Dr. Hagmeyer: Is this Common Condition Behind Heart Attacks? Naperville, IL

9 01 2012

The amount of prescriptions that are filled for depression each year reach and exceed up to 230 million, thus making  antidepressants one of the most-prescribed drugs in the United States. More than 1 in 20 Americans are still depressed according to the Centers for Disease Control and Prevention.

Research over the last two decades has shown that people with cardiovascular disease are more likely to suffer from depression than otherwise healthy people. The reverse is also been found to be true, people with depression are at greater risk for developing cardiovascular disease.

The National Institute of Mental Health states that “people with heart disease who are depressed have an increased risk of death after a heart attack compared to those who are not depressed.”  Cardiovascular disease is classified as one of the leading causes of death and now affects over 12 million Americans. The depression incident rates skyrockets to 1 in 2 for people who have survived their first heart attack according to the institute.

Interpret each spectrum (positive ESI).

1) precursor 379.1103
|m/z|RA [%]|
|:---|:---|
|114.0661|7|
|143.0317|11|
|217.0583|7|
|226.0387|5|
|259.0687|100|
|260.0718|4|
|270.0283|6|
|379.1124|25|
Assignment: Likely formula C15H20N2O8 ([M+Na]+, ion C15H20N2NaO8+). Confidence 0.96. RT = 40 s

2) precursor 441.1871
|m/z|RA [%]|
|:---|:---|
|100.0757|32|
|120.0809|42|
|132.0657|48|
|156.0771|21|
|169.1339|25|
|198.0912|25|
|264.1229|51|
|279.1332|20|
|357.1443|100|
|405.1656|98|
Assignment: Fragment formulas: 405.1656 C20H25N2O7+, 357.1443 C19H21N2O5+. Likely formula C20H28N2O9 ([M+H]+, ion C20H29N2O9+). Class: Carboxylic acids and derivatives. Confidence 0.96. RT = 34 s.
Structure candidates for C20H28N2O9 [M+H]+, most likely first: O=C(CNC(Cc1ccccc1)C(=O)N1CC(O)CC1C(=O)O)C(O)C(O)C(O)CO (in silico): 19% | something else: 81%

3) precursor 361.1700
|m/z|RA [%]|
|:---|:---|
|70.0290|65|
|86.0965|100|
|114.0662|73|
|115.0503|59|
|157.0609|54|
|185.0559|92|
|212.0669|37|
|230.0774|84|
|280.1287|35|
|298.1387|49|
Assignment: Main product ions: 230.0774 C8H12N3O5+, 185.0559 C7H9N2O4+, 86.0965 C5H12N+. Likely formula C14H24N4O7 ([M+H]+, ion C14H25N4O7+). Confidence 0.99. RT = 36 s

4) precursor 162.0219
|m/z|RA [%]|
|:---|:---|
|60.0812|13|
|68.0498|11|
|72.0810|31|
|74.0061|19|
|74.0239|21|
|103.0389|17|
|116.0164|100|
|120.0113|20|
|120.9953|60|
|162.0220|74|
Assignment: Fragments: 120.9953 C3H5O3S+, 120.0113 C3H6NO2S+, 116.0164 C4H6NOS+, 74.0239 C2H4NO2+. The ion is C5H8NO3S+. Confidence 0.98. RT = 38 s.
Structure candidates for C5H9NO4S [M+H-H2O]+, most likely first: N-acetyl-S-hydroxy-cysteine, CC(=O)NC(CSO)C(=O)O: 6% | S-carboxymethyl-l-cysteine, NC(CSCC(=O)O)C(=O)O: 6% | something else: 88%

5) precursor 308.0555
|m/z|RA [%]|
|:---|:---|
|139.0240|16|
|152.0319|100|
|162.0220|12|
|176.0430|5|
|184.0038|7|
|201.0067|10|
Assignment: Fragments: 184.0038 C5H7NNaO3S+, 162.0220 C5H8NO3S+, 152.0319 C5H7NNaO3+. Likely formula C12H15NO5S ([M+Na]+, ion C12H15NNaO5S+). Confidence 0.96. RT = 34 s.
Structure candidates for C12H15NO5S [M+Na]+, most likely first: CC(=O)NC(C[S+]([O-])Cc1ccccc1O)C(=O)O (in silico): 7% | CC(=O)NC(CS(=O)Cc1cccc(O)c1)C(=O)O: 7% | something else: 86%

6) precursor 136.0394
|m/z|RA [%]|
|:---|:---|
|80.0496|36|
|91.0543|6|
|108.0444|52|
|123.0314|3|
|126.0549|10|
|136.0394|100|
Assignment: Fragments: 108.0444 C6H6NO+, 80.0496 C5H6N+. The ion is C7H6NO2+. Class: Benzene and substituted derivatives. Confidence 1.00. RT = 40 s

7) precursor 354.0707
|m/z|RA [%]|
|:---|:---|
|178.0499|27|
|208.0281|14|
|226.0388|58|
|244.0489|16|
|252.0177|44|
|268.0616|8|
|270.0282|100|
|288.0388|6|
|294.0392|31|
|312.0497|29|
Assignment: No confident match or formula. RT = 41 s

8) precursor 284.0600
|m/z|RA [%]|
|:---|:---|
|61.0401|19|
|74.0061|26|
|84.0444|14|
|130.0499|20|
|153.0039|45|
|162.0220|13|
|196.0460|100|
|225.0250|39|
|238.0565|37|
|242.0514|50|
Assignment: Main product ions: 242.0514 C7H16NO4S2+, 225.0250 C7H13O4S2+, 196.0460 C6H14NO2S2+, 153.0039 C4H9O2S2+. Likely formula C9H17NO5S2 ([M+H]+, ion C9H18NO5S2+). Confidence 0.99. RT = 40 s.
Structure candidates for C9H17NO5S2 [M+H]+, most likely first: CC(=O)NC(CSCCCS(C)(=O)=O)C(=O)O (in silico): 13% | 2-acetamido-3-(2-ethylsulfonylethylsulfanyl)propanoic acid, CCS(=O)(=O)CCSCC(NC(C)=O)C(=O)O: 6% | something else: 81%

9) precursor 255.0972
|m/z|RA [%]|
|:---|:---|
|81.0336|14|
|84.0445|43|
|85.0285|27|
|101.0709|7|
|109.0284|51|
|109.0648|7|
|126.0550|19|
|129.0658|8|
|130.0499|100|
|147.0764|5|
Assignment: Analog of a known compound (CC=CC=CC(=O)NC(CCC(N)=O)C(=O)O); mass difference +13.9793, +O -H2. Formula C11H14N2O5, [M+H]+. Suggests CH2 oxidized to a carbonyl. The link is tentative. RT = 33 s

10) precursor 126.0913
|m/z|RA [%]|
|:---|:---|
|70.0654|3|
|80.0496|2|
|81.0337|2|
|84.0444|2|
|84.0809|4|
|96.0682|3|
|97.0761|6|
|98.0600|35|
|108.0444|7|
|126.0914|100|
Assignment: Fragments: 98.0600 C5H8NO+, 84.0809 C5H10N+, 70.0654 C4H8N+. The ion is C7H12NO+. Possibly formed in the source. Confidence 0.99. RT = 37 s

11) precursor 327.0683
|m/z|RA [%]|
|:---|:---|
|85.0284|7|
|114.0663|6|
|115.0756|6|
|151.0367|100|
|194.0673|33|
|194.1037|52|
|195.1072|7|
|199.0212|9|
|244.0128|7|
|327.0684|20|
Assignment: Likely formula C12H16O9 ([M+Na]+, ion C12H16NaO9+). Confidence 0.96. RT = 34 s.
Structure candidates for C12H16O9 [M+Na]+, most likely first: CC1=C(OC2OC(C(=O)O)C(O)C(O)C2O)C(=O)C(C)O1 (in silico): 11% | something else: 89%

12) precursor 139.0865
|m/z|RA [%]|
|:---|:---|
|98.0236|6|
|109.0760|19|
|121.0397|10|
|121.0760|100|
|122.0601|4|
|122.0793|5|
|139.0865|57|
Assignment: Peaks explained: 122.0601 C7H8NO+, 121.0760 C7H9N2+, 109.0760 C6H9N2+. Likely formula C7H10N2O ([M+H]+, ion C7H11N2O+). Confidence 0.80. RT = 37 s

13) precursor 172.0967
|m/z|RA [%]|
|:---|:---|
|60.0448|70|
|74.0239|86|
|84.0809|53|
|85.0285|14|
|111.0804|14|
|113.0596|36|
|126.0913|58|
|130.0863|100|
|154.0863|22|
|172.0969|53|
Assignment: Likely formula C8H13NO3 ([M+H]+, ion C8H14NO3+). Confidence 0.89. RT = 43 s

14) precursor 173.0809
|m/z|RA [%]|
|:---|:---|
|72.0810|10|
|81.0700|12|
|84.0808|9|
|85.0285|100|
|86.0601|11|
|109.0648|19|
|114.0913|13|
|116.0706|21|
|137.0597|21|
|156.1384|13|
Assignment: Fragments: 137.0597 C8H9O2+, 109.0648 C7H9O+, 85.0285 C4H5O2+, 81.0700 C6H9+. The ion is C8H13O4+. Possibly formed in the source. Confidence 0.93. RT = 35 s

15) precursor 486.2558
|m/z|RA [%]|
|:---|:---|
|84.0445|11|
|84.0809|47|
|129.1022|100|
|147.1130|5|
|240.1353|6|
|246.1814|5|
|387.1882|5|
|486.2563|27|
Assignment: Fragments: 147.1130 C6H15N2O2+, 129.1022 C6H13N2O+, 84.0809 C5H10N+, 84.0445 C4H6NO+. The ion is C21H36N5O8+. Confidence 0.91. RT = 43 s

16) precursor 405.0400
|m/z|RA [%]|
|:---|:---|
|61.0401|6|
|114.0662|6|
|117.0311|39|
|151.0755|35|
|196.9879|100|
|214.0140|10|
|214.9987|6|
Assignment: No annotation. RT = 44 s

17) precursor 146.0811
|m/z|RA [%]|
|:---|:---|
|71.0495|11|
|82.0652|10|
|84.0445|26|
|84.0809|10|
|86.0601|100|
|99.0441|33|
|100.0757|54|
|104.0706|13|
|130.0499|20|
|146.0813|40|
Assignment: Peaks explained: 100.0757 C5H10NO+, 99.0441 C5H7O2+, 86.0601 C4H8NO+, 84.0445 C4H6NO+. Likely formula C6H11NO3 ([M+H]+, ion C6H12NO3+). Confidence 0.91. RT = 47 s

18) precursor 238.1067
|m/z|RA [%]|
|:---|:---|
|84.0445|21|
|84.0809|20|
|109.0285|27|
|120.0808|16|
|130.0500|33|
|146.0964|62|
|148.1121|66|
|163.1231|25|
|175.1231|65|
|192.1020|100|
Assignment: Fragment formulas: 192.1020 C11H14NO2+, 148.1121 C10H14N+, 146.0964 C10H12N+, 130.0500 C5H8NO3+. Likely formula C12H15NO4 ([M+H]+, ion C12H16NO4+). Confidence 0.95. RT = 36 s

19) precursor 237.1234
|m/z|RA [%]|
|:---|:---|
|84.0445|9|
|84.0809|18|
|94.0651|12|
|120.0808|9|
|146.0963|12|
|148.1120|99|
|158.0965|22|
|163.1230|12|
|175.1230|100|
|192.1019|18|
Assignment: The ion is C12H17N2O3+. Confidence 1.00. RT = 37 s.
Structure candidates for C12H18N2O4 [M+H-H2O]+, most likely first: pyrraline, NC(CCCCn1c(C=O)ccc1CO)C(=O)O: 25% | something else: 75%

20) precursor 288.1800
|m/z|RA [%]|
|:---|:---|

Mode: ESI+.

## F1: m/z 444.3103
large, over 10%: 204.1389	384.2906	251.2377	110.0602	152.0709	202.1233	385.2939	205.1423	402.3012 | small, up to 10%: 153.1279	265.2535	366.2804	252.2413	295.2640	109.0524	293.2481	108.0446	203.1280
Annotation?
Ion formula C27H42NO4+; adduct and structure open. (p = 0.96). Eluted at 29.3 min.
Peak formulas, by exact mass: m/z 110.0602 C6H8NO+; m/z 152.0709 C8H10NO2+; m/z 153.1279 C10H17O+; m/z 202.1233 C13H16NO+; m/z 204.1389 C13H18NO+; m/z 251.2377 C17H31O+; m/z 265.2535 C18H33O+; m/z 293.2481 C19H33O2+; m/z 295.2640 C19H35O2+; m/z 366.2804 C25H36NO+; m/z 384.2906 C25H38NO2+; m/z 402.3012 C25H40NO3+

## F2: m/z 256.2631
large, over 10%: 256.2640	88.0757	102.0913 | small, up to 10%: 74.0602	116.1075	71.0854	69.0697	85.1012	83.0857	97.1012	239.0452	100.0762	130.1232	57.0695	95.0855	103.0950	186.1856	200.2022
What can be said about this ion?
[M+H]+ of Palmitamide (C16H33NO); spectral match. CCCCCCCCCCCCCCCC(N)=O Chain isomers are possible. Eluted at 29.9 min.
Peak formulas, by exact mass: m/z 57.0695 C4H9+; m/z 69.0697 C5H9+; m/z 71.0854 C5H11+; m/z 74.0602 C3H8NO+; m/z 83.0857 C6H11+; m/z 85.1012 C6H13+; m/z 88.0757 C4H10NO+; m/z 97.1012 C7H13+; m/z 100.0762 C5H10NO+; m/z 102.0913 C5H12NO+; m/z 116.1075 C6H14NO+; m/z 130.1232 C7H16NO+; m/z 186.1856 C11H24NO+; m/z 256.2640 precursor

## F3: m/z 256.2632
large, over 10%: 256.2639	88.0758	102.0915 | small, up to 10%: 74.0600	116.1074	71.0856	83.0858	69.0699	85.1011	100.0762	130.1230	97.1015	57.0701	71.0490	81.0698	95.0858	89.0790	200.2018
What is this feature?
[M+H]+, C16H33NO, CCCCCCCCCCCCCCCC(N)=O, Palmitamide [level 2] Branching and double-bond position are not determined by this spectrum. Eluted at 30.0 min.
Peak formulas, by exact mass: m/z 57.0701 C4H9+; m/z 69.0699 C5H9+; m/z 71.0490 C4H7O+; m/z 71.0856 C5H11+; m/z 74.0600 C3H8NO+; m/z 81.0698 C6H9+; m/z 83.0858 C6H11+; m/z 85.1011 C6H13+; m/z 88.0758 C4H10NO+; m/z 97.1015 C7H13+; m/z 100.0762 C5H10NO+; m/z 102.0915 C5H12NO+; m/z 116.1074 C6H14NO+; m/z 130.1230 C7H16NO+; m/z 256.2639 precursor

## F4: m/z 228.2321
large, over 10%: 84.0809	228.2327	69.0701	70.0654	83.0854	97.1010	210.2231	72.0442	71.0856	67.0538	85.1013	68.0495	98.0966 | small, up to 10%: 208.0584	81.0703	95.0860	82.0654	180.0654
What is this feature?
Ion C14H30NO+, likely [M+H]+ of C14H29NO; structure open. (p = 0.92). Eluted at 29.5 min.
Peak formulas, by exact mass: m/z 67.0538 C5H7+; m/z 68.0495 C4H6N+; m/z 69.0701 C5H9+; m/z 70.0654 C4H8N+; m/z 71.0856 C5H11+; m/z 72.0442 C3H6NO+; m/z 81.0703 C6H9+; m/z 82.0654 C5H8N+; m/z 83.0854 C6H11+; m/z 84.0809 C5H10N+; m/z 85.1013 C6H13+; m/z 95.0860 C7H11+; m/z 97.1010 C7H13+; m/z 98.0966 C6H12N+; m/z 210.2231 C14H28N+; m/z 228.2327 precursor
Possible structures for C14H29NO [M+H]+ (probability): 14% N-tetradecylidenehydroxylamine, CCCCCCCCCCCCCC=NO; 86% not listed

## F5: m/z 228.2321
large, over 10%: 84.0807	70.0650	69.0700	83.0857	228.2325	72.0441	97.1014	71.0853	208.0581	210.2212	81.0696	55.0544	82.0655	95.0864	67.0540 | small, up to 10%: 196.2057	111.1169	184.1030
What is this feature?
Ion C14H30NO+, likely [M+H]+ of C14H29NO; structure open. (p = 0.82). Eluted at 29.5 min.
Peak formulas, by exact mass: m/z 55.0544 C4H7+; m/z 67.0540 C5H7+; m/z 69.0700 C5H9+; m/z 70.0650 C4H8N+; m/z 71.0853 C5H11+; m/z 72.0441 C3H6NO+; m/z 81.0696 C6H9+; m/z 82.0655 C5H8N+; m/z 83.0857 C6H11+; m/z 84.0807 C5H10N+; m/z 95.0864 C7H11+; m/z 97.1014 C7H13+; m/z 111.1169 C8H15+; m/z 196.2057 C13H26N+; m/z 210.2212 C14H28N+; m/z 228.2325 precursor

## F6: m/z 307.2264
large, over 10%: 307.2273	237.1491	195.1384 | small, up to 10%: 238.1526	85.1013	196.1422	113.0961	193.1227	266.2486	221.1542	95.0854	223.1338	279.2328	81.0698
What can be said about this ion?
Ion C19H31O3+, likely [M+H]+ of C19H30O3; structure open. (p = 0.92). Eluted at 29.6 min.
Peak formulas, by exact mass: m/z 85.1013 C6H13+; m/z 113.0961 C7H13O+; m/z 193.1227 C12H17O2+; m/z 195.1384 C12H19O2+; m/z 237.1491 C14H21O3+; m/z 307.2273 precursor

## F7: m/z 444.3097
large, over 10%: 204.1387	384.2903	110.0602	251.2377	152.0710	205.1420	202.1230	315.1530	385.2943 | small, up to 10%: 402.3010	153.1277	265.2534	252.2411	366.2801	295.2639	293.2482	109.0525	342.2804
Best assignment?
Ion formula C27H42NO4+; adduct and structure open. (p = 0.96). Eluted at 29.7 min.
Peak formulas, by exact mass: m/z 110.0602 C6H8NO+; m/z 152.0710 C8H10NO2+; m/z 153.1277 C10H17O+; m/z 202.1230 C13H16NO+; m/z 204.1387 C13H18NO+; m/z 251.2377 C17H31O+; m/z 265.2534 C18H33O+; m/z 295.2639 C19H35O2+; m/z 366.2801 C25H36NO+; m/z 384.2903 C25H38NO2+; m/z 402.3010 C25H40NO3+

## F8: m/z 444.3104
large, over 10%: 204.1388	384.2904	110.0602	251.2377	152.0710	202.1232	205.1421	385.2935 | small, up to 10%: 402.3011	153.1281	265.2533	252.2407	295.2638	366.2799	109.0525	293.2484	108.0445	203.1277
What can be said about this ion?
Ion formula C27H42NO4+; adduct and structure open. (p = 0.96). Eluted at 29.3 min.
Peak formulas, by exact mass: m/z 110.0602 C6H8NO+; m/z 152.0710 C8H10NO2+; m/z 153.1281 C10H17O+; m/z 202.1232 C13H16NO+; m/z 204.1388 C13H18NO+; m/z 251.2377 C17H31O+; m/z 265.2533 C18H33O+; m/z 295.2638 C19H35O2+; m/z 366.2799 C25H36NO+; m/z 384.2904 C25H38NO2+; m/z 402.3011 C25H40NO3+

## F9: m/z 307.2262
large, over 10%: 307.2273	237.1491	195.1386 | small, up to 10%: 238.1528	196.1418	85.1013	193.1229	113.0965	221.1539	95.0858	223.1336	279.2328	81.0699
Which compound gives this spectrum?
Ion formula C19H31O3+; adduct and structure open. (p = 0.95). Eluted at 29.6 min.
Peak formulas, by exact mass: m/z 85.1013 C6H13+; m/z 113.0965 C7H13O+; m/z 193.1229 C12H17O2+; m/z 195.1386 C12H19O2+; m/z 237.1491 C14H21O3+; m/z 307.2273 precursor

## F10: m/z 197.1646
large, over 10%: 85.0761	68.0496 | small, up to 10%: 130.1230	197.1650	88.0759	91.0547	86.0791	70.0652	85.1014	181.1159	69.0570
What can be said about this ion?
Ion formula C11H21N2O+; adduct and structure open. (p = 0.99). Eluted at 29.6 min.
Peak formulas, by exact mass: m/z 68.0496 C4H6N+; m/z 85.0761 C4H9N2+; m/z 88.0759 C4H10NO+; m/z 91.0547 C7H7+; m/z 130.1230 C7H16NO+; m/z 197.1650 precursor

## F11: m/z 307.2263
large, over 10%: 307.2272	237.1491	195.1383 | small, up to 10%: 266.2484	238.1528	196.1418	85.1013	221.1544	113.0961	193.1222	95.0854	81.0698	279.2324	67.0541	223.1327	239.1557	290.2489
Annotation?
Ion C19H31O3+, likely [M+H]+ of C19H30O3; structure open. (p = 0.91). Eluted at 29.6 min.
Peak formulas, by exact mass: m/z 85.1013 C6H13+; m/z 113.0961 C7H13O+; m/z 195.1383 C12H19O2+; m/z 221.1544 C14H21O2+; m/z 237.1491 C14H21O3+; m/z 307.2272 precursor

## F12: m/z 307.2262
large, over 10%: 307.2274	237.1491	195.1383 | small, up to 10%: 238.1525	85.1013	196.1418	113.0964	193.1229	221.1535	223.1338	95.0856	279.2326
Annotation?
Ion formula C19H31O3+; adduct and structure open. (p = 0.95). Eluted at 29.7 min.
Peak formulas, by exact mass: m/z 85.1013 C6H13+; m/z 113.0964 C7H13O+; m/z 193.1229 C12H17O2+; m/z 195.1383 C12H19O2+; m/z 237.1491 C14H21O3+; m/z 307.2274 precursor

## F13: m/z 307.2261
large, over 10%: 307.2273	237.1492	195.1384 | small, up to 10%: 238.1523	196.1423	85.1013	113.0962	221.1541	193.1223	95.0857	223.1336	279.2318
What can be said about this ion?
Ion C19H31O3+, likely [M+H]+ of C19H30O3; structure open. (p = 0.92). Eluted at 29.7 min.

Depression and anxiety can result in heightened levels of stress hormones called cortisol and adrenaline.  The elevated levels signal an alteration and damages the type of tissue healing needed for muscle tissue repair, especially the heart.

A recent study which involved 80 adults aged 20 to 45 years who were diagnosed with moderate depression were able to cut their symptoms nearly in half with exercise alone. Exercise performed three to five times per week has immediate effects on your mood and brain health according to the study.¹

The proper balance of Omega-3 and Omega-6 has now been considered to be the most important nutrient to battle cardiovascular disease and depression. Omega-3 deficiency can also decrease normal blood flow to numerous regions of the brain.  The ideal balance of Omega 6 and 3 fatty acids has been found to be in a 2:1 ratio.

[1] American Journal of Preventive Medicine January 2005;28(1):1-8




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